Internet Freedom Hearing Includes Rare Moment of Congressional Consensus
Internet Freedom Hearing Includes Rare Moment of Congressional Consensus
Internet Freedom Hearing Includes Rare Moment of Congressional Consensus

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    In today’s political climate, it is rare to
    hear a unified voice from Congress, especially one pertaining to regulation. In
    today’s House Subcommittee on Communications and Technology’s hearing on
    “Fighting for Internet Freedom: Dubai and Beyond” one such voice was heard. The
    overall consensus from member participants was a clear demand to keep the
    Internet open and free. Held jointly with the Subcommittee on Terrorism,
    Nonproliferation and Trade and the Subcommittee on Africa, Global Health,
    Global Human Rights and International Organizations. The hearing focused on
    last December’s World Conference on International Telecommunications convened
    by the ITU in


    Public Knowledge’s Harold Feld testified
    on behalf of civil society. As an advisory member to the US delegation to
    Dubai, Harold was positioned to give a first hand account of both the successes
    and difficulties of working within a multi-stakeholder approach. While Public
    Knowledge considers the inclusion of civil society within the US delegation an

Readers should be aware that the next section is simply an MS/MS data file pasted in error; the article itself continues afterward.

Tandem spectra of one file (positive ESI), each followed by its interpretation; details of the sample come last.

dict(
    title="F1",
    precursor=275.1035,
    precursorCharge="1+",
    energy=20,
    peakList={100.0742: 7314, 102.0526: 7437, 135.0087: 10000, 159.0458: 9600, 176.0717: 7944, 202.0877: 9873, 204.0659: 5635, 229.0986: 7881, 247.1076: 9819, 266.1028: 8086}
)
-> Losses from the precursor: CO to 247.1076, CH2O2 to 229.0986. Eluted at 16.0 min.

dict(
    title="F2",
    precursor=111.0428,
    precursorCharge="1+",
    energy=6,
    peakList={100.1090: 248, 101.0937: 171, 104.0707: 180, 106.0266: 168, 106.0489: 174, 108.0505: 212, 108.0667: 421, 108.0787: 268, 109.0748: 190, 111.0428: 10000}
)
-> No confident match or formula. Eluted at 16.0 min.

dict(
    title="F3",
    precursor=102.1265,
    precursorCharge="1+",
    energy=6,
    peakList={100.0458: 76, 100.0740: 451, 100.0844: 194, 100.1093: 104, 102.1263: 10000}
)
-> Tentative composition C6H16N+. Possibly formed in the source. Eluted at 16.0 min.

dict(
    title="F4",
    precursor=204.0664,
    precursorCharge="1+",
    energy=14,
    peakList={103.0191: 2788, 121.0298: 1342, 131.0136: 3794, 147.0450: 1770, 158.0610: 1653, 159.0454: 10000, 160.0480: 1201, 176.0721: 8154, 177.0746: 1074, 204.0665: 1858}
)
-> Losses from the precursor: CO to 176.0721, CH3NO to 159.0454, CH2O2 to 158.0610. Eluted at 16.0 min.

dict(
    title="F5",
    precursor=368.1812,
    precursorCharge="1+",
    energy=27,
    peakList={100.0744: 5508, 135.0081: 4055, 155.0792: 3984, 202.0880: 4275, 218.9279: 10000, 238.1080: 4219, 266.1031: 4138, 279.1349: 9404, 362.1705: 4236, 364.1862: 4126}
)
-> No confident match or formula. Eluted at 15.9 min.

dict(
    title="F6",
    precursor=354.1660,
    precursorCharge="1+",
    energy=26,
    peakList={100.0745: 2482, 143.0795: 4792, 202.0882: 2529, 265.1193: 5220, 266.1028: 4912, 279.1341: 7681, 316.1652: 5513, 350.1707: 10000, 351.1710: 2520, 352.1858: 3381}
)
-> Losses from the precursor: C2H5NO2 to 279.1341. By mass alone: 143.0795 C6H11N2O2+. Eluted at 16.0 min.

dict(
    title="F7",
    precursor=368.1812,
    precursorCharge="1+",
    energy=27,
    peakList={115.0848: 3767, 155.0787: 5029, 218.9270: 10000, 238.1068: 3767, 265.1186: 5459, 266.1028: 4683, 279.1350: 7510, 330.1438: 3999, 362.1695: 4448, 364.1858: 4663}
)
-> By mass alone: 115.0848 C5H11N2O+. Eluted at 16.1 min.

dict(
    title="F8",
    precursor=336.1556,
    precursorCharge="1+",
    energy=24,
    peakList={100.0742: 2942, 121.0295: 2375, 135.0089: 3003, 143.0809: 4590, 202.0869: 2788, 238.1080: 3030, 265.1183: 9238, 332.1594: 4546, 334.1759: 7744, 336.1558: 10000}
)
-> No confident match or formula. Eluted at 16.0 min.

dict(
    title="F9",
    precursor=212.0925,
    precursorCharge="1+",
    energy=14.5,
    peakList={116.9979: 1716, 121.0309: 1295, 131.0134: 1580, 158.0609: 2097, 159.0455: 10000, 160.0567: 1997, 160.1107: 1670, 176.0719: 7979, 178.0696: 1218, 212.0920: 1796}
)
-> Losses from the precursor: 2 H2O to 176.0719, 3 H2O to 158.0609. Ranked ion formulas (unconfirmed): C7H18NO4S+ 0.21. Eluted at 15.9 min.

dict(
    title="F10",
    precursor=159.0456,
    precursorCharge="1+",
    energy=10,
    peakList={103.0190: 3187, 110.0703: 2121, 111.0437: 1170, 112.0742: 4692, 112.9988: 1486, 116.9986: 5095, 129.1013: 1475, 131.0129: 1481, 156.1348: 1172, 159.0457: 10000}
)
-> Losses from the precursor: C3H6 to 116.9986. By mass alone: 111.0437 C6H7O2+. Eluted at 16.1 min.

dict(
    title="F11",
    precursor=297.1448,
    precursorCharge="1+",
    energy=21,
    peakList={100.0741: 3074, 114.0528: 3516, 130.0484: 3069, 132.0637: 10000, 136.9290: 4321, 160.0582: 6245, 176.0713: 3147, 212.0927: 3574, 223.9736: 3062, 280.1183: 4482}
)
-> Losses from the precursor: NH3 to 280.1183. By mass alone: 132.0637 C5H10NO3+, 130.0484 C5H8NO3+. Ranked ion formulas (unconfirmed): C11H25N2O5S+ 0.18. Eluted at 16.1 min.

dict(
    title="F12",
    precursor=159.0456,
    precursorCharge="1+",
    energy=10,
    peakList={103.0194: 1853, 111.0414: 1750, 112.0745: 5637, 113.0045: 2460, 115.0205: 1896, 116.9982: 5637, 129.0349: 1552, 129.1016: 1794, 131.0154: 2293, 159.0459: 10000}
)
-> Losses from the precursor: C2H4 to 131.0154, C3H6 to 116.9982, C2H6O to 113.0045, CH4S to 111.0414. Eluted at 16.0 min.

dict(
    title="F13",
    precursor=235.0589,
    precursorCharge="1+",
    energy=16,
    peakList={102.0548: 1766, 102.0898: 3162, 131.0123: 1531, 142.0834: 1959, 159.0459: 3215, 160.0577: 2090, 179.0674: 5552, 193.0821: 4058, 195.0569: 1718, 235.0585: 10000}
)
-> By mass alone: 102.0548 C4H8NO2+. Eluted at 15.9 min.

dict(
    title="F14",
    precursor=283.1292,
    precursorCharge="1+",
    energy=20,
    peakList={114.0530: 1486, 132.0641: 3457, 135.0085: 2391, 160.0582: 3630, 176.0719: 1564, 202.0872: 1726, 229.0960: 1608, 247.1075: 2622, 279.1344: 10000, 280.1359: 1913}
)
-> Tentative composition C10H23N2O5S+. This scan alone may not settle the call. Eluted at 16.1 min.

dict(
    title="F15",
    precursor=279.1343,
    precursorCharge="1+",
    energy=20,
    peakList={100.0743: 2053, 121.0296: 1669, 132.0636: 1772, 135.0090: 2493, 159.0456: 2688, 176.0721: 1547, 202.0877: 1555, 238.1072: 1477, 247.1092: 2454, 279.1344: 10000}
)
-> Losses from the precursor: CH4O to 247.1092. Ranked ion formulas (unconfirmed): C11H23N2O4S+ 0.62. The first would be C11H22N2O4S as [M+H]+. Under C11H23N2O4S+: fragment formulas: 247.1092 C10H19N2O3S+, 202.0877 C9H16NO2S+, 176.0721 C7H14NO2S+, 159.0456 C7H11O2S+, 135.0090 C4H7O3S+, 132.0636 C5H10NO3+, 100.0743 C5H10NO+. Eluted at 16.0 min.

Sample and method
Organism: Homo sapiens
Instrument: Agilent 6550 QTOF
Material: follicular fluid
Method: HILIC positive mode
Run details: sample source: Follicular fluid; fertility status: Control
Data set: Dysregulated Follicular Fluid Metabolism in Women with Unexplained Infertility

important step
    , there were limitations to which civil society was able to
    participate. It is also important to recognize the difficulties this approach
    presents to stakeholders from developing nations that cannot participate to the
    degree in which other delegations can. This creates both an opportunity and
    challenge for the US, both domestically and abroad.

    As revealed in the testimony, there was a
    clear line drawn in the sand between the US and allies and those countries that
    sought to ensure that Internet governance was included within ITR’s; regulations that are an opportunity to tackle
    many other issues at the convergence of business and government. Although efforts were made by countries
    such as China, Saudi Arabia and Russia to push proposals
    that would drastically change the open nature of the Internet, many were successfully rebuffed.

    However this very attempt, as stated by panelist
    FCC Commissioner Robert McDowell, is proof of the incremental behavior and
    commitment of the governments of countries like China to move forward with an
    agenda of censorship. The active inclusion of language by member states that
    attempt to expand government control over free expression caused the United
    States, along with 53 other countries, to refuse to sign the
    However, the very attempt was the cause of much concern for the
    members of all committees, many of which emphasized the importance of opposing
    efforts to diminish the open framework of the Internet.

    Panelists and members discussed opportunities
    to oppose these efforts, through supporting a resolution
    maintaining US support for a global Internet free from government control and
    the continuation of a multi-stakeholder model that governs the Internet. Other
    options lie in fostering our relationships with delegations in developing
    nations. Nations that view the United States a global Internet leader, many of
    which are successfully engaged by organizations such as the Internet Society.

    forward, it is clear that the subject of Internet governance is at the
    forefront of congressional concern. Whether that concern can remain optimistic
    in nature depends on how we choose to engage others and the continued inclusion
    of civil society as a valued stakeholder.